Available starting August 1 for $100, Lego’s new Volkswagen Beetle isn’t as large or complex as its Porsche 911 GT3 RS. But the company’s designers have worked hard to perfectly recreate the curves and contours of the car that help defined the ‘60s, even introducing new pieces to help replicate the Beetle’s iconic…
The Volkswagen Beetle isn't quite the same symbol of freedom today that it was back in the '60s, but that doesn't mean its iconic design—and the ideals it symbolized—has been forgotten. So the next time you're restless and feeling the need to just get up and travel, bring this VW Beetle toiletries case along because…
This robotically woven carbon-fiber pavilion imitates the structure of a beetle shell using weaving robots. The 538 square foot (50 square meters), 1307 pounds (593 kilograms) double-domed structure has web-like walls and ceilings that make it look as it was made by xenomorphs. This is how they made it.
The natural world might be awe-inspiring, but that’s not to say that it doesn’t share similarities with the technological world that we inhabit. In fact, as biologists have come to look at creatures in closer detail, they've discovered that some of them have been using basics of engineering—that we now take for…
Mammals generally have evolved the same basic, boring way for males to fertilize an egg: just send a bunch of tiny individual sperm into the female reproductive organs. But in insects like the diving beetle, it gets way more insane.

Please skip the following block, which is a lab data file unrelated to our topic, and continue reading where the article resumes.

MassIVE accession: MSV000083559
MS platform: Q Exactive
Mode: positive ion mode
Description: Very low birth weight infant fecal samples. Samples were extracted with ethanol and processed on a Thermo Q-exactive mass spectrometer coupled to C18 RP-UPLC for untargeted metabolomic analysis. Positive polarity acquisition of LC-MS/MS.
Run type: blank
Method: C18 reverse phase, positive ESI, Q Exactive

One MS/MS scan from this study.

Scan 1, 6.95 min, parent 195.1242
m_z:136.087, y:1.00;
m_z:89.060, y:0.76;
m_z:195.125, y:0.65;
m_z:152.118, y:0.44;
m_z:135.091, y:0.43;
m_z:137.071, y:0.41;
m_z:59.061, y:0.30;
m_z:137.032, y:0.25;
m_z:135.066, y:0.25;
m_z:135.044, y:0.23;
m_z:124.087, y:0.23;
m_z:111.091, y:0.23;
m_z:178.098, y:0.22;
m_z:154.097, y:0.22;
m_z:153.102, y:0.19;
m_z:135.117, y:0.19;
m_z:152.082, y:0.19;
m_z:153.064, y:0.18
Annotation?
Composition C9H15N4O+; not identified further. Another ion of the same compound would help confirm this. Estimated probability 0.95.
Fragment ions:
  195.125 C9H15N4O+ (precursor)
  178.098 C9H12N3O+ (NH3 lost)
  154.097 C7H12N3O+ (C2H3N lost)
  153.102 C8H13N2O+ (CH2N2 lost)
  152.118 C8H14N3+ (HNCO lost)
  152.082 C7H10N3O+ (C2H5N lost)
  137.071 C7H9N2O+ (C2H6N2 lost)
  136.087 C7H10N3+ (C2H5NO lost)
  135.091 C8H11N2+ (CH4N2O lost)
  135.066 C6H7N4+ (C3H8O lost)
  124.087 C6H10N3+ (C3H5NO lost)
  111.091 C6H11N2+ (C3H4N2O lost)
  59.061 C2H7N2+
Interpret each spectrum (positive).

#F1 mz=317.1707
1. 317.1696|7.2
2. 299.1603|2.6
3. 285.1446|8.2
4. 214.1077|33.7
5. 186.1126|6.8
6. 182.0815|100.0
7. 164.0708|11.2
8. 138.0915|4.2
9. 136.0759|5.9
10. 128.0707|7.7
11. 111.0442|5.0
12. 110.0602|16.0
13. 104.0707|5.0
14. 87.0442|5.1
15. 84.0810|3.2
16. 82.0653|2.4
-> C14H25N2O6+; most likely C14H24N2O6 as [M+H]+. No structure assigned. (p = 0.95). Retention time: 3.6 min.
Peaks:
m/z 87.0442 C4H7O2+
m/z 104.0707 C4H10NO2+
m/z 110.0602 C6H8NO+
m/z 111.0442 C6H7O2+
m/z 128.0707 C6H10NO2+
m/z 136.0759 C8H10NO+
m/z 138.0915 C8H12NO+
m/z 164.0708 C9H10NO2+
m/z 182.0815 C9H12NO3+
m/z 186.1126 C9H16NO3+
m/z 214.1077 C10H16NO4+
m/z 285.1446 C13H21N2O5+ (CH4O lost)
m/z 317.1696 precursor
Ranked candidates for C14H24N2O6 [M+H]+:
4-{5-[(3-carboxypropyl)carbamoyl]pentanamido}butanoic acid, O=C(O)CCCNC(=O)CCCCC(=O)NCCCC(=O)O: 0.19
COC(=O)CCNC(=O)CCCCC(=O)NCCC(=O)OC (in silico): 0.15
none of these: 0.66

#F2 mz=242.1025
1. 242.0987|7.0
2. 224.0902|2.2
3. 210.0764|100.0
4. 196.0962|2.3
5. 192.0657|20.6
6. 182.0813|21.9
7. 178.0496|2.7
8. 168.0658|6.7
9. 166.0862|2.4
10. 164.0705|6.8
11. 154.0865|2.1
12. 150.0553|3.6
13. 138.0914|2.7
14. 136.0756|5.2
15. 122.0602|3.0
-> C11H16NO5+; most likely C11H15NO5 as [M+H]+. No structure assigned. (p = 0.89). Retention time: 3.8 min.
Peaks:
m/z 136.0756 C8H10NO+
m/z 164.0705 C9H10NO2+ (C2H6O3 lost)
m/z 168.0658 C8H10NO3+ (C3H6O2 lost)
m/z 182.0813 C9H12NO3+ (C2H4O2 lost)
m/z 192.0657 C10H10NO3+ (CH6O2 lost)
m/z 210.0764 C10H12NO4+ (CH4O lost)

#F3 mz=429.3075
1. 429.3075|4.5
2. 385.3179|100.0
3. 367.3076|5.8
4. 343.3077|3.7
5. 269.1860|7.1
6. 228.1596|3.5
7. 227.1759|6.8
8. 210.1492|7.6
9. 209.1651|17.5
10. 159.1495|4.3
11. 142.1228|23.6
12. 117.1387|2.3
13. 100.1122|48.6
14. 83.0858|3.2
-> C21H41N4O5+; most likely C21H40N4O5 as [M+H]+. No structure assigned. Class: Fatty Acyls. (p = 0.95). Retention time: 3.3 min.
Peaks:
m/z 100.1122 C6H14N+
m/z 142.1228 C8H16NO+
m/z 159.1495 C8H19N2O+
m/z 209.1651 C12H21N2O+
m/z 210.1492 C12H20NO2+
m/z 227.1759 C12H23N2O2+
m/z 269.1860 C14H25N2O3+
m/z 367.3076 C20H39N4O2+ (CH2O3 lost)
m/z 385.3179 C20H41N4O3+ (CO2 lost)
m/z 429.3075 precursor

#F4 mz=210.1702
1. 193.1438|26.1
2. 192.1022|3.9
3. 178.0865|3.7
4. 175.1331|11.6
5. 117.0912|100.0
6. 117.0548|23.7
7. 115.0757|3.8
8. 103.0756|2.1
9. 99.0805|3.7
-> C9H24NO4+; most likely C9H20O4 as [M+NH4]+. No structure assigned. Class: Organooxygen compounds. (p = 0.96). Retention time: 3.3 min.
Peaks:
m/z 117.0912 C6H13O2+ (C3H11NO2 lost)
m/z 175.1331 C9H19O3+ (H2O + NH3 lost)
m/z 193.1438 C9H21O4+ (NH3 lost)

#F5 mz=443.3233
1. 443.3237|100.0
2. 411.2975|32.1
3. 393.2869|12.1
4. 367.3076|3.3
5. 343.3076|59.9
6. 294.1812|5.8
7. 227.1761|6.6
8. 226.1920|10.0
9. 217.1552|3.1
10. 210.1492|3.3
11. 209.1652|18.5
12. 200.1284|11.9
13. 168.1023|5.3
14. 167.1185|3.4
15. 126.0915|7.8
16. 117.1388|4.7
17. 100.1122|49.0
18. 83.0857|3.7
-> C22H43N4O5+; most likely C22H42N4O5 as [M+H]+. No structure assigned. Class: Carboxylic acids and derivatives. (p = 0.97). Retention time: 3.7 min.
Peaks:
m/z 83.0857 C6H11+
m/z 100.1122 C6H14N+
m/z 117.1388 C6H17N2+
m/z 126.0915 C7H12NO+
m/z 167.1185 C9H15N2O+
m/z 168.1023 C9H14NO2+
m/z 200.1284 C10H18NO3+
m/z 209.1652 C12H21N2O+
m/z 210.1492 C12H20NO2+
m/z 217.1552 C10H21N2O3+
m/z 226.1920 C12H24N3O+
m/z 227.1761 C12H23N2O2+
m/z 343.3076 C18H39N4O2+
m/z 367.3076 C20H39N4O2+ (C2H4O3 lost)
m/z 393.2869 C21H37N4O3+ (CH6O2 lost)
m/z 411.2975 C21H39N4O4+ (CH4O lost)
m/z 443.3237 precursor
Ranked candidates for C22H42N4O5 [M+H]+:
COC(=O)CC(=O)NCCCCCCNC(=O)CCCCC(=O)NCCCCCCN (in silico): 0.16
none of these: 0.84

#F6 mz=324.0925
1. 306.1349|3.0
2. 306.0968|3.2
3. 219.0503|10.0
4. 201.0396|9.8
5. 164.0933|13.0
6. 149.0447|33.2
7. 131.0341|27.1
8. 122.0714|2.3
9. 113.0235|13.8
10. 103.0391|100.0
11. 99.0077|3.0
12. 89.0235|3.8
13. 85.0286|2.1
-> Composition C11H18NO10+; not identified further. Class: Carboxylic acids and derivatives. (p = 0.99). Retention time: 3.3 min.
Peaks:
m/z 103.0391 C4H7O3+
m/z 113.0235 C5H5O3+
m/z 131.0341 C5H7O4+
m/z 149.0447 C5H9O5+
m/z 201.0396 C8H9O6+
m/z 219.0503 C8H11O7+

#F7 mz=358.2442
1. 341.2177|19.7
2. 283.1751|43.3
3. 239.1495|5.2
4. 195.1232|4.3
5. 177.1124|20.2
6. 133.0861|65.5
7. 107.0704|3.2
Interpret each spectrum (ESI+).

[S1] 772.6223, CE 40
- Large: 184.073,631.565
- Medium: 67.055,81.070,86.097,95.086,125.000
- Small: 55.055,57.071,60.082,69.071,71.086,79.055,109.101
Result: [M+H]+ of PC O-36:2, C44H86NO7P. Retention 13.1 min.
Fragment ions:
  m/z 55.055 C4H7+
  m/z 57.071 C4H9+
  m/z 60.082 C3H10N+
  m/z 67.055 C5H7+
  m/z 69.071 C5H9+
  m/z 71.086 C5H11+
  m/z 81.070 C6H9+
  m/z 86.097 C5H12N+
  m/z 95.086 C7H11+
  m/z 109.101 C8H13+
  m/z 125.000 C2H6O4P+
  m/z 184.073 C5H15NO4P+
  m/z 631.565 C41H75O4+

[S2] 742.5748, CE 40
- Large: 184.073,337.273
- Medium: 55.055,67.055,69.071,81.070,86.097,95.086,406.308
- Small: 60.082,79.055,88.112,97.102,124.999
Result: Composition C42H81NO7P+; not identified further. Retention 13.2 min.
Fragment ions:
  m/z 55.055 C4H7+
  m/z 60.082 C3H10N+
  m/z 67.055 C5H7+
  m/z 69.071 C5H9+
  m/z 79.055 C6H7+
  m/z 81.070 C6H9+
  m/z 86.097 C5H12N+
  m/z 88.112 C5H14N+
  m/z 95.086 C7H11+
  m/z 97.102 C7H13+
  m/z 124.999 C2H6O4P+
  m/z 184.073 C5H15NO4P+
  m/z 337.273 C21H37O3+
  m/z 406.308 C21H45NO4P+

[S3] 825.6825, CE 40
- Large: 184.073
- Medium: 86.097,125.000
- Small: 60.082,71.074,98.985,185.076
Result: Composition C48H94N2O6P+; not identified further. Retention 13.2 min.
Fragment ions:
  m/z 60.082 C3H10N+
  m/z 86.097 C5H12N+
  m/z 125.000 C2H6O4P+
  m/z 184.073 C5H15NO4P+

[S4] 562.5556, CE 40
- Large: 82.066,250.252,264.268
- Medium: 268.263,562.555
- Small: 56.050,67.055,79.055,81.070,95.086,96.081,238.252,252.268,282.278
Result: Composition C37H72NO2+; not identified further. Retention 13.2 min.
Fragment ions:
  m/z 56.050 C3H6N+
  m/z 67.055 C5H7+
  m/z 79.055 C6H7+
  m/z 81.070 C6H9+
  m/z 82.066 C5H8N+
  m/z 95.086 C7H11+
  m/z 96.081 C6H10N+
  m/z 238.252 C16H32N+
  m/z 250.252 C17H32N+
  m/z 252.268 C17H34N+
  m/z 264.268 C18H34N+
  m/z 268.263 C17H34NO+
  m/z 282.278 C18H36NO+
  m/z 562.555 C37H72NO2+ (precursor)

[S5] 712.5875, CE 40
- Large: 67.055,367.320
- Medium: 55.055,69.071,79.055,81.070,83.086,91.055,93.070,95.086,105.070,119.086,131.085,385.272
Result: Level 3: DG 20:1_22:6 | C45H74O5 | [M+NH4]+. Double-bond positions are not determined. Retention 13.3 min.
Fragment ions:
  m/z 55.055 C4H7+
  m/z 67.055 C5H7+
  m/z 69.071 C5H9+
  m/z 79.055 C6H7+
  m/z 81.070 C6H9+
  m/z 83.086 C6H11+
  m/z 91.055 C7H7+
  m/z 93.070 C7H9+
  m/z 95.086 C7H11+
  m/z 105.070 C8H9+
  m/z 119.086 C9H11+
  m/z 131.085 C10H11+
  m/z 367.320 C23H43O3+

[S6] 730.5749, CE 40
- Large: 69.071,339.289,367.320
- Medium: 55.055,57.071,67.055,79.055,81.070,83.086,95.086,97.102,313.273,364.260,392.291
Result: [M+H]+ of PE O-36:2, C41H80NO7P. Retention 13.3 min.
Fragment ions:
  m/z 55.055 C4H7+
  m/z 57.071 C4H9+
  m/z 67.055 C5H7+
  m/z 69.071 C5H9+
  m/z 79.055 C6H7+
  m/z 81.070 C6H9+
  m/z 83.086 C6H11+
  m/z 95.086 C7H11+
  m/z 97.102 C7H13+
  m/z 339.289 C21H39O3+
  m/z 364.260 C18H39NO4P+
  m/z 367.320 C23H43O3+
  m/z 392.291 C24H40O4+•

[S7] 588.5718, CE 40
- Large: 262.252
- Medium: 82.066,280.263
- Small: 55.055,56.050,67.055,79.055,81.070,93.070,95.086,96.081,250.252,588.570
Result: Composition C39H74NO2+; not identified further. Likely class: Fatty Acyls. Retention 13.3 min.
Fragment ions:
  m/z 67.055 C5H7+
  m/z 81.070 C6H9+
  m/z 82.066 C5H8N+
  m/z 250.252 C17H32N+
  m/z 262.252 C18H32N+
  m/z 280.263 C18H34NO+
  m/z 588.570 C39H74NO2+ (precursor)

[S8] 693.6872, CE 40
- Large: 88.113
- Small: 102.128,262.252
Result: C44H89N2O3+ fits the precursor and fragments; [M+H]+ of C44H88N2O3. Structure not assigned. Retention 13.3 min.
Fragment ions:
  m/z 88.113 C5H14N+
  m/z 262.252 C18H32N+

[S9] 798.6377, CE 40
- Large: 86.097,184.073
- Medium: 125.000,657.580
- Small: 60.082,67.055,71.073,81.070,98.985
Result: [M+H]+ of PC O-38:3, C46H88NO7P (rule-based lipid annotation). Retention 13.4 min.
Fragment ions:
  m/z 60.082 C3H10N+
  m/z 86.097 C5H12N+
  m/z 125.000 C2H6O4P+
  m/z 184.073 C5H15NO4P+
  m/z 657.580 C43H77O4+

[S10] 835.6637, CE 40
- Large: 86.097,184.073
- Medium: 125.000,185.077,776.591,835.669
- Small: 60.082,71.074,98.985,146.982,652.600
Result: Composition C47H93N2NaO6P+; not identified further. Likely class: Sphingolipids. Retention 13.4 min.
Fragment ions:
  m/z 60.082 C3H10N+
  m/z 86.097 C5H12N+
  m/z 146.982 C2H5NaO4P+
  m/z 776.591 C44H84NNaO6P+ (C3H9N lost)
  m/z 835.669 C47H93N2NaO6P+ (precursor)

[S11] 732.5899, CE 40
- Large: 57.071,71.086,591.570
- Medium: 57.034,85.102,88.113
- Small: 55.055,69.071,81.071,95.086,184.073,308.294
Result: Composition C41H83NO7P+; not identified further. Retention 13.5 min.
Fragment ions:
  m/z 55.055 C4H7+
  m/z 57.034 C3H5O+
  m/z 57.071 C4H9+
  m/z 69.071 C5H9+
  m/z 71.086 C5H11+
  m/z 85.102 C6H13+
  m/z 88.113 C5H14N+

When we imagine great predators like bears, lions, sharks, and the T. rex, they're generally just chowing down on whatever hapless animal wanders in front of them. But if beetles are anything to go by, predators have a surprisingly nutritious diet.
Rove beetles have come up with a truly novel way to ensure monogamy. After a male has mated with a female, he injects her with a chemical that makes her smell so bad that all other prospective suitors stay away.
From a strictly evolutionary perspective, there's no reason why female beetles should be promiscuous. Unlike males, taking on multiple partners won't allow females to spread their genes more widely, and too much sex can actual shorten the female beetle lifespan.
Seriously, watch. It's out of this world. The Epomis beetle can beat the laws of nature and actually kill a frog that's much, much bigger than it. Even more, the Epomis beetle's larvae can do the same—with an almost 100% success rate.
The predator-prey relationship between frogs and beetles seems like it would be pretty obvious doesn't it? Frog spots beetle, frog stealthily approaches beetle, frog eats beetle. Done, done and done.
If seed beetles aren't careful, wasps will invade their eggs and have their own young kill the beetle larvae for nutrients. But these beetles aren't taking the threat lying down - they've developed an ingenious strategy to fight back.
In the normal course of things, beetles will generally stick to eating insects, worms, and any dead meat it happens to come across. But if conditions are right, one species will kill and devour frogs many times its own size.
Swedish startup Nocturnal Vision thinks their new dung beetle inspired algorithm can be integrated into cellphone cameras to allow people to capture high-quality video in low-light environments. They've already got Toyota investing in the algorithm for automobile night vision systems.
Uber-Review is promoting a neat feature it held way back in 2006, which shows ten of the craziest racers they could find on the old tubes. The list is a compilation of some of the vehicles we have seen before, but it is great to have them all in one place. Some of the speeding goodies include the Pac Man Car, Surface…